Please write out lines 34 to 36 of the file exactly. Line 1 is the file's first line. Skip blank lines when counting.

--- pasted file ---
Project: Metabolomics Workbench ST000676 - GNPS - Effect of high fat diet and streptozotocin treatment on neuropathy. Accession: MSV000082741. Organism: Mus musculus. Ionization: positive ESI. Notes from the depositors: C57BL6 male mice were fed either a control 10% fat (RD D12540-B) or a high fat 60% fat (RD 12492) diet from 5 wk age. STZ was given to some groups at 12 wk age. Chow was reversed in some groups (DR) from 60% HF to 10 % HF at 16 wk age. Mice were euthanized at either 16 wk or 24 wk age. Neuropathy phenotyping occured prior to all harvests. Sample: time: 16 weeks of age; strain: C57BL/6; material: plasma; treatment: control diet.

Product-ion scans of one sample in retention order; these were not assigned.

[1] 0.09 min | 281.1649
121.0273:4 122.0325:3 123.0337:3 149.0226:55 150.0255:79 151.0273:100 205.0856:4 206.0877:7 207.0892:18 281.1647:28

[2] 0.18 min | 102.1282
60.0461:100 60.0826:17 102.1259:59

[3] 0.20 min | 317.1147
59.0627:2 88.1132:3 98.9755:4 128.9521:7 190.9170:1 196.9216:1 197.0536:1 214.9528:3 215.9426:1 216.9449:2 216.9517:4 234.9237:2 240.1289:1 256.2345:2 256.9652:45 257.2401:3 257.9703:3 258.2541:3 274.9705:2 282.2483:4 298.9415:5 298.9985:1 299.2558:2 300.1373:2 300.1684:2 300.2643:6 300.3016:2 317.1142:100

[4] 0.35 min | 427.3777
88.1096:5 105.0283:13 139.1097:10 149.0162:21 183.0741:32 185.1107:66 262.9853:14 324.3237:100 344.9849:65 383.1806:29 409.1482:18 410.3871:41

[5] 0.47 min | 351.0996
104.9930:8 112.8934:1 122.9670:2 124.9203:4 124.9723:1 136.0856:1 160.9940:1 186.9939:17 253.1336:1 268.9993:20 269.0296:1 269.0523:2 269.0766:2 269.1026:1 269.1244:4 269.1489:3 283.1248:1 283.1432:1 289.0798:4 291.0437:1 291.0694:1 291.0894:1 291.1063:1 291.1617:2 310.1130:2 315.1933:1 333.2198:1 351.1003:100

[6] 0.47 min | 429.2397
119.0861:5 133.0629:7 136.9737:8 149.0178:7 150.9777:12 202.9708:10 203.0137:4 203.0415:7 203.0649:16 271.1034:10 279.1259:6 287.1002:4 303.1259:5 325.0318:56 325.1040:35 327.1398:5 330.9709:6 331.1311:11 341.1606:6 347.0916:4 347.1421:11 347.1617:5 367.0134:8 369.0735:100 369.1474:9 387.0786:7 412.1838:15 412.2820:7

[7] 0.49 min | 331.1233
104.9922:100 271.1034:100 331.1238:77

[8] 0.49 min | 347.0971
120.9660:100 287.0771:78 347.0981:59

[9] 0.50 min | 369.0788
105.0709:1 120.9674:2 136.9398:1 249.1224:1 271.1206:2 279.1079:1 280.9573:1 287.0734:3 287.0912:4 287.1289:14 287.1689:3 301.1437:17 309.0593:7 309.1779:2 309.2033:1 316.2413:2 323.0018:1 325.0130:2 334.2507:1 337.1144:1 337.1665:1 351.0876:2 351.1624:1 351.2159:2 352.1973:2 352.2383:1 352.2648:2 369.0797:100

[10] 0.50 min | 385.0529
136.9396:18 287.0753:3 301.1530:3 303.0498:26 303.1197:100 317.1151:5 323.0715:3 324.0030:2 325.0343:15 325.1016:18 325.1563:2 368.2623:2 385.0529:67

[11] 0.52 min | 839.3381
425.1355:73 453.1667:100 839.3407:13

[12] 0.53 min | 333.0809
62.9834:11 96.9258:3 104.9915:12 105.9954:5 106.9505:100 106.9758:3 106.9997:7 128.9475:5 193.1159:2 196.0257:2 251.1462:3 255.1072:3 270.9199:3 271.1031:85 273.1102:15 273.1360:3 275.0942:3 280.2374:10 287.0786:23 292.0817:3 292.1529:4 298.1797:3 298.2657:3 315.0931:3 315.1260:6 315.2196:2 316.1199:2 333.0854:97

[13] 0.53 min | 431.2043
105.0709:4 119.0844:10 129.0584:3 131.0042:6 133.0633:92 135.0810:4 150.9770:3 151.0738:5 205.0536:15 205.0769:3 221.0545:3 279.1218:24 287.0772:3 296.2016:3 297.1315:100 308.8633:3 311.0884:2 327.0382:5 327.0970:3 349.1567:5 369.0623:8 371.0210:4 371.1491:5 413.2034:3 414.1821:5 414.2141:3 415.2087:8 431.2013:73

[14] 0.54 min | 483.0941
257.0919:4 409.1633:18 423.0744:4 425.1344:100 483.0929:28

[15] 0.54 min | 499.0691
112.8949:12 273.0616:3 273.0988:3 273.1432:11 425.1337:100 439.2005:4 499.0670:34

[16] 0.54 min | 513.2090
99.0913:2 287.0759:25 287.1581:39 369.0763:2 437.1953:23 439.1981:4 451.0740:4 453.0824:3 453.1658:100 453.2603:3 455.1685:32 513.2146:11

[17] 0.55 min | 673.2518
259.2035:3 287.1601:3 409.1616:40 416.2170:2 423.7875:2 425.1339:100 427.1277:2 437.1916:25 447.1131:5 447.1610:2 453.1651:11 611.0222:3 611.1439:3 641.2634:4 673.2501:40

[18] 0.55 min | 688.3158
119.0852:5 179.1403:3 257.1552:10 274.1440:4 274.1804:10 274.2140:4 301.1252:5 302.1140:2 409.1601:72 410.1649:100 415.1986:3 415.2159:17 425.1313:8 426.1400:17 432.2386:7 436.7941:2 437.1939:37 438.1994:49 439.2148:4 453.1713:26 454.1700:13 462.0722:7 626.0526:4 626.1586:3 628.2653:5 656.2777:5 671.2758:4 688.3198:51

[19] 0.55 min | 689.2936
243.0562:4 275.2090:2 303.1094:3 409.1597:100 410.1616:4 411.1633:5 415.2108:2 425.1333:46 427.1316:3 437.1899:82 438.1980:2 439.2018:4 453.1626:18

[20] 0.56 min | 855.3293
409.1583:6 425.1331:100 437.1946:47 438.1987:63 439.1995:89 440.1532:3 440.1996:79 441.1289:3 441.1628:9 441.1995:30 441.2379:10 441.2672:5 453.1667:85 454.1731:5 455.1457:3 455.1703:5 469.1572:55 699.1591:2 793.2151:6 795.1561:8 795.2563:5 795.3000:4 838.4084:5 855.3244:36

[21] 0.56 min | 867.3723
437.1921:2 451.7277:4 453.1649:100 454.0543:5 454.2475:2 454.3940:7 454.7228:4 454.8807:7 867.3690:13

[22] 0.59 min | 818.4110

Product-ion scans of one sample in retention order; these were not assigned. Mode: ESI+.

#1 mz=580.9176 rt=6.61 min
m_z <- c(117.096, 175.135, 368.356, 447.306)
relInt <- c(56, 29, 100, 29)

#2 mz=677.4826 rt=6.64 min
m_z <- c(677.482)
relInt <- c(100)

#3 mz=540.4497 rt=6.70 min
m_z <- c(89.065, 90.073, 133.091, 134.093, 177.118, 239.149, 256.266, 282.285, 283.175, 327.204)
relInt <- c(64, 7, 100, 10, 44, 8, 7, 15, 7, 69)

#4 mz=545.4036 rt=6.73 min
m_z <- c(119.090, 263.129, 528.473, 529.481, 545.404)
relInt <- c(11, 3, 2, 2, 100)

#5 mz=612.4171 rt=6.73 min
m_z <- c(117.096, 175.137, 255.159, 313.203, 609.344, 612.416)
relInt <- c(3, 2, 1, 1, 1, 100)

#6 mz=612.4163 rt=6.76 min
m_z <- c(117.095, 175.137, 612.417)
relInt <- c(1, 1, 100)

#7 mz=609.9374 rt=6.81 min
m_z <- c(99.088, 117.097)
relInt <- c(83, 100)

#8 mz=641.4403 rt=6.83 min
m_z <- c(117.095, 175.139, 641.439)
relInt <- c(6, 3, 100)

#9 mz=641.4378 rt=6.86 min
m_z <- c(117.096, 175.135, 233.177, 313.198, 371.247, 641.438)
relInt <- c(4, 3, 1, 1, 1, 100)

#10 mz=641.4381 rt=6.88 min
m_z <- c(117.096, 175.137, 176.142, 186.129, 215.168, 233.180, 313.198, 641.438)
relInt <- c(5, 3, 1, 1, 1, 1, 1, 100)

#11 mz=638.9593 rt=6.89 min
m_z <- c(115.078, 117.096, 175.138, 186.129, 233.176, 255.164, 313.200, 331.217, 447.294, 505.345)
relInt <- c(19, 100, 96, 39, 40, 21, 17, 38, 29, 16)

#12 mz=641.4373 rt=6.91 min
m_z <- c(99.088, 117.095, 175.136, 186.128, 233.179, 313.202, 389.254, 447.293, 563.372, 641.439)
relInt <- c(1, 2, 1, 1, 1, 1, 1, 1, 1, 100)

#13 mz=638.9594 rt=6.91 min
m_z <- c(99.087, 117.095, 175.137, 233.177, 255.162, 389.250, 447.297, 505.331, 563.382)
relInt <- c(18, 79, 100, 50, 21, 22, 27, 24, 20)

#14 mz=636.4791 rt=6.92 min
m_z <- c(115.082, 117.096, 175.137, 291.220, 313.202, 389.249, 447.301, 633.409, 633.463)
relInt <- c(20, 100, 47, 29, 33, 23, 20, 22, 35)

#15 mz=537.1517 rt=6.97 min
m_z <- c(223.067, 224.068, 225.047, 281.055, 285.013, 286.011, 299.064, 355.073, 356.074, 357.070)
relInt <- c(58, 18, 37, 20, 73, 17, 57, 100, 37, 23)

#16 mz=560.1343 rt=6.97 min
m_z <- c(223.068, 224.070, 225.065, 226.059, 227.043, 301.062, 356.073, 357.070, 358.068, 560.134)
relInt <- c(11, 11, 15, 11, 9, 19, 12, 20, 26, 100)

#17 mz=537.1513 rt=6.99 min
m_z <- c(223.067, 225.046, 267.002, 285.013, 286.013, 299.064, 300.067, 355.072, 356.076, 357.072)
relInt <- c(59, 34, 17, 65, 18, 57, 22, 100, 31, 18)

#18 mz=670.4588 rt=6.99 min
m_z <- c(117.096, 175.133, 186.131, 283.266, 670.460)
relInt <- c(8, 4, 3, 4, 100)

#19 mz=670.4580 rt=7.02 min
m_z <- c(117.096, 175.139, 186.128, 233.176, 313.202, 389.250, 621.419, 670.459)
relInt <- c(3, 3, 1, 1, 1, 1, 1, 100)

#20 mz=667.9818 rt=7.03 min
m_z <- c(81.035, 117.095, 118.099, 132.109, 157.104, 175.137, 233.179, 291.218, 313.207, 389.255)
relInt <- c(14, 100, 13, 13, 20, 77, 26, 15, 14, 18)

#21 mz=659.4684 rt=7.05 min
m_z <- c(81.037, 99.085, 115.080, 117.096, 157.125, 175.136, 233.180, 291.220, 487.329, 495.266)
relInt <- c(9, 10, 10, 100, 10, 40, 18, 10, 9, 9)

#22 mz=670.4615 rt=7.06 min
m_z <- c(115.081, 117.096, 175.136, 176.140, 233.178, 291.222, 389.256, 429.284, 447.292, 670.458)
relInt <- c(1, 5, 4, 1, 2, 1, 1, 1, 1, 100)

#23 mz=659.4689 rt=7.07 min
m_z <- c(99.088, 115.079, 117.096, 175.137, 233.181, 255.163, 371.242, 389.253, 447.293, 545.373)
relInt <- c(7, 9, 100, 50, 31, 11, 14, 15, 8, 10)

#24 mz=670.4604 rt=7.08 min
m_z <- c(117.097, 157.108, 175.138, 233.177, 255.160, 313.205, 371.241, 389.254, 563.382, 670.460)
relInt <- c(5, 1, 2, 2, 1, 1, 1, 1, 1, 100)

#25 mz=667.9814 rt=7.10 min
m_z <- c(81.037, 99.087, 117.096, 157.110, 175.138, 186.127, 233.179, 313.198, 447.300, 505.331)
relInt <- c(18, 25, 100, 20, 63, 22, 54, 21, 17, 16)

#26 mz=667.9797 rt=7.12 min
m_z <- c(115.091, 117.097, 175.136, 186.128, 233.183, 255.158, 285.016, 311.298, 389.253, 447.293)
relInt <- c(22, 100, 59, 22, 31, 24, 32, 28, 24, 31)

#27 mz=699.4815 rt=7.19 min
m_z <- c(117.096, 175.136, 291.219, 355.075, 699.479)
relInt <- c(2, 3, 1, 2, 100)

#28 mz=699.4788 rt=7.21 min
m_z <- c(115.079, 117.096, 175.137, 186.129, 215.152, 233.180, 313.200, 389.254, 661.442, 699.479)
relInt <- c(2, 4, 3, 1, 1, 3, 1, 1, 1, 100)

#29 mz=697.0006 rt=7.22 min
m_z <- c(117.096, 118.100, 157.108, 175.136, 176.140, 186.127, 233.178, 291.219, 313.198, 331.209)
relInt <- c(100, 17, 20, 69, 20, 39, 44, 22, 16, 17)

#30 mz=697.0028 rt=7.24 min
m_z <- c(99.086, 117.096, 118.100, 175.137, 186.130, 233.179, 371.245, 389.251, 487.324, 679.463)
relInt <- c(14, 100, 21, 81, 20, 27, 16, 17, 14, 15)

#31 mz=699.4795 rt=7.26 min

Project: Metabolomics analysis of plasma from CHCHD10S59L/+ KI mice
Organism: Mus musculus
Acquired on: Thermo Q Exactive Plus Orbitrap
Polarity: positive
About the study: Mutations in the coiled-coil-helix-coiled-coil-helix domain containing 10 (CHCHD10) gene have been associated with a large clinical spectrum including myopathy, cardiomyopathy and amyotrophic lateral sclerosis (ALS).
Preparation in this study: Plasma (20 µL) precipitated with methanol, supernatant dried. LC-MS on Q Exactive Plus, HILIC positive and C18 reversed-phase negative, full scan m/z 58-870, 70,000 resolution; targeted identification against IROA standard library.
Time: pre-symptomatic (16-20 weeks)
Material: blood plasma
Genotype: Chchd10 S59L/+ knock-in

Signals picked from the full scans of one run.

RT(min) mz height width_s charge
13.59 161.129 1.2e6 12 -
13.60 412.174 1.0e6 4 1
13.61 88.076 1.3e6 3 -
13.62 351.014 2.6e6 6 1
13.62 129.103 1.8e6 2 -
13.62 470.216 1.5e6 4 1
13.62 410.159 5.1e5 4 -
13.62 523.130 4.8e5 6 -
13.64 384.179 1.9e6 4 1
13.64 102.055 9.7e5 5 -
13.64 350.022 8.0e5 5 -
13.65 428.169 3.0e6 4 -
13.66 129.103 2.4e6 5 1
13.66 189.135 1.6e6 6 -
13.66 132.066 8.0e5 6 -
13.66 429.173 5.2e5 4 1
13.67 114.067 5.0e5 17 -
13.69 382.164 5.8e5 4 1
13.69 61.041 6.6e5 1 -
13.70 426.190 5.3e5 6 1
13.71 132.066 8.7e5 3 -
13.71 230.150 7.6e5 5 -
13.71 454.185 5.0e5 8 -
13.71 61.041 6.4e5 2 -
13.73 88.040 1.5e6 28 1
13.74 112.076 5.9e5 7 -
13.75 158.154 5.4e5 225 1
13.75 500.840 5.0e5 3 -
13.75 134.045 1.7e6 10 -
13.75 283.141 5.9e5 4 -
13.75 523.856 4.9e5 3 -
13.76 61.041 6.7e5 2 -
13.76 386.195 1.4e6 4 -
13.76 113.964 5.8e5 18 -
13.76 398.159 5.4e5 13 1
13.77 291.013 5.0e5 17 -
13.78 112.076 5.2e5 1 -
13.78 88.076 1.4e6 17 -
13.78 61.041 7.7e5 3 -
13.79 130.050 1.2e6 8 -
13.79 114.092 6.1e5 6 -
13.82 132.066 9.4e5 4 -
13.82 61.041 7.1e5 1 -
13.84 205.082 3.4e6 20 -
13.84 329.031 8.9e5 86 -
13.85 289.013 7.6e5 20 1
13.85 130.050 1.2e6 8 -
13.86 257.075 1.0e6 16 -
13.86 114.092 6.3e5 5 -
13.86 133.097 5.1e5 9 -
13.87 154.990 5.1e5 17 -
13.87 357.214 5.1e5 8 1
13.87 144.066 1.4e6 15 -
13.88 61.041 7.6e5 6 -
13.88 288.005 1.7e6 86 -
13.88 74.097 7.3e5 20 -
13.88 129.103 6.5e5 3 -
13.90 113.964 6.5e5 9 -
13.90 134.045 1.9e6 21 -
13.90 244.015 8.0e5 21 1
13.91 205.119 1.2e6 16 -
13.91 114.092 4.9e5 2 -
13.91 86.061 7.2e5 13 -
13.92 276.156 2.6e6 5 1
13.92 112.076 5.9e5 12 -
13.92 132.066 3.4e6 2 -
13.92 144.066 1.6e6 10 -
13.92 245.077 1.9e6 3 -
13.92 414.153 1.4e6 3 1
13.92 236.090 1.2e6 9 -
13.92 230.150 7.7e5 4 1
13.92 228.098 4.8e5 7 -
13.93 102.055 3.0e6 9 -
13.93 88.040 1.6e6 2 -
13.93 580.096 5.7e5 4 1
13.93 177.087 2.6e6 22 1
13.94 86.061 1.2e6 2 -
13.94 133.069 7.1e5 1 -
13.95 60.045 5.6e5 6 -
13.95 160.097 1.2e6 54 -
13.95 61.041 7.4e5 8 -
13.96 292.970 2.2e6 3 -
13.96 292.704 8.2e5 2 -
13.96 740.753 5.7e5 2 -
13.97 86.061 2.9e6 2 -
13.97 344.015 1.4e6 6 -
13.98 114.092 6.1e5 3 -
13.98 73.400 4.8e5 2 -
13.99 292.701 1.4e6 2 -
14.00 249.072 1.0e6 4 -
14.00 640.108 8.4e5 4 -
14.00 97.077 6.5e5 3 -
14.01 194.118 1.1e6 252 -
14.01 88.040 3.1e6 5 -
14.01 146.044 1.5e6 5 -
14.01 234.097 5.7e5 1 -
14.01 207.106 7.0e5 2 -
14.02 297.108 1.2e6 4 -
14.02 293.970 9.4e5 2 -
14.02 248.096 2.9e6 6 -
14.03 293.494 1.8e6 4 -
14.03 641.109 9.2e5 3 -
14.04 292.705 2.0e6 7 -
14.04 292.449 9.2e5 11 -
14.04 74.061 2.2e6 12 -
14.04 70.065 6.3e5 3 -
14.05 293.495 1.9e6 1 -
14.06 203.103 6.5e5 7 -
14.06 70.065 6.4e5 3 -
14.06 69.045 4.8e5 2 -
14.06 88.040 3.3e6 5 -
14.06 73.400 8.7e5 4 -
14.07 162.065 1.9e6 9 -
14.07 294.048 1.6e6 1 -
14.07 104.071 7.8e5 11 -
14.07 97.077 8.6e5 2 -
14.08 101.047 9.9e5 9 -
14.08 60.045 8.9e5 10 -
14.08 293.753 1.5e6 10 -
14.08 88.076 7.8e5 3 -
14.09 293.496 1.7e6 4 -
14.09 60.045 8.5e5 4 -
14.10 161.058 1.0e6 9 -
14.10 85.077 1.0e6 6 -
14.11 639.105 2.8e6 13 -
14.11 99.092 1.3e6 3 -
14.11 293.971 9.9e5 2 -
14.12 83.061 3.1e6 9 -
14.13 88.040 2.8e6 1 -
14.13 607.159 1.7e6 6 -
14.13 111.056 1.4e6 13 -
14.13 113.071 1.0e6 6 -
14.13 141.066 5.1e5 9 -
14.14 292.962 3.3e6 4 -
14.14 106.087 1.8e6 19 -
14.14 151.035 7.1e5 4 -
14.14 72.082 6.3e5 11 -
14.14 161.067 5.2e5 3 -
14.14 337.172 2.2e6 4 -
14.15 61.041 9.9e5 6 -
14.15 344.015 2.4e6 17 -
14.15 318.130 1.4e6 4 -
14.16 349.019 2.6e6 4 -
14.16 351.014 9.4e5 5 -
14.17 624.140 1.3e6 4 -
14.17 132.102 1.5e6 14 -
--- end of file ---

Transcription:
99.0913:2 287.0759:25 287.1581:39 369.0763:2 437.1953:23 439.1981:4 451.0740:4 453.0824:3 453.1658:100 453.2603:3 455.1685:32 513.2146:11

[17] 0.55 min | 673.2518
259.2035:3 287.1601:3 409.1616:40 416.2170:2 423.7875:2 425.1339:100 427.1277:2 437.1916:25 447.1131:5 447.1610:2 453.1651:11 611.0222:3 611.1439:3 641.2634:4 673.2501:40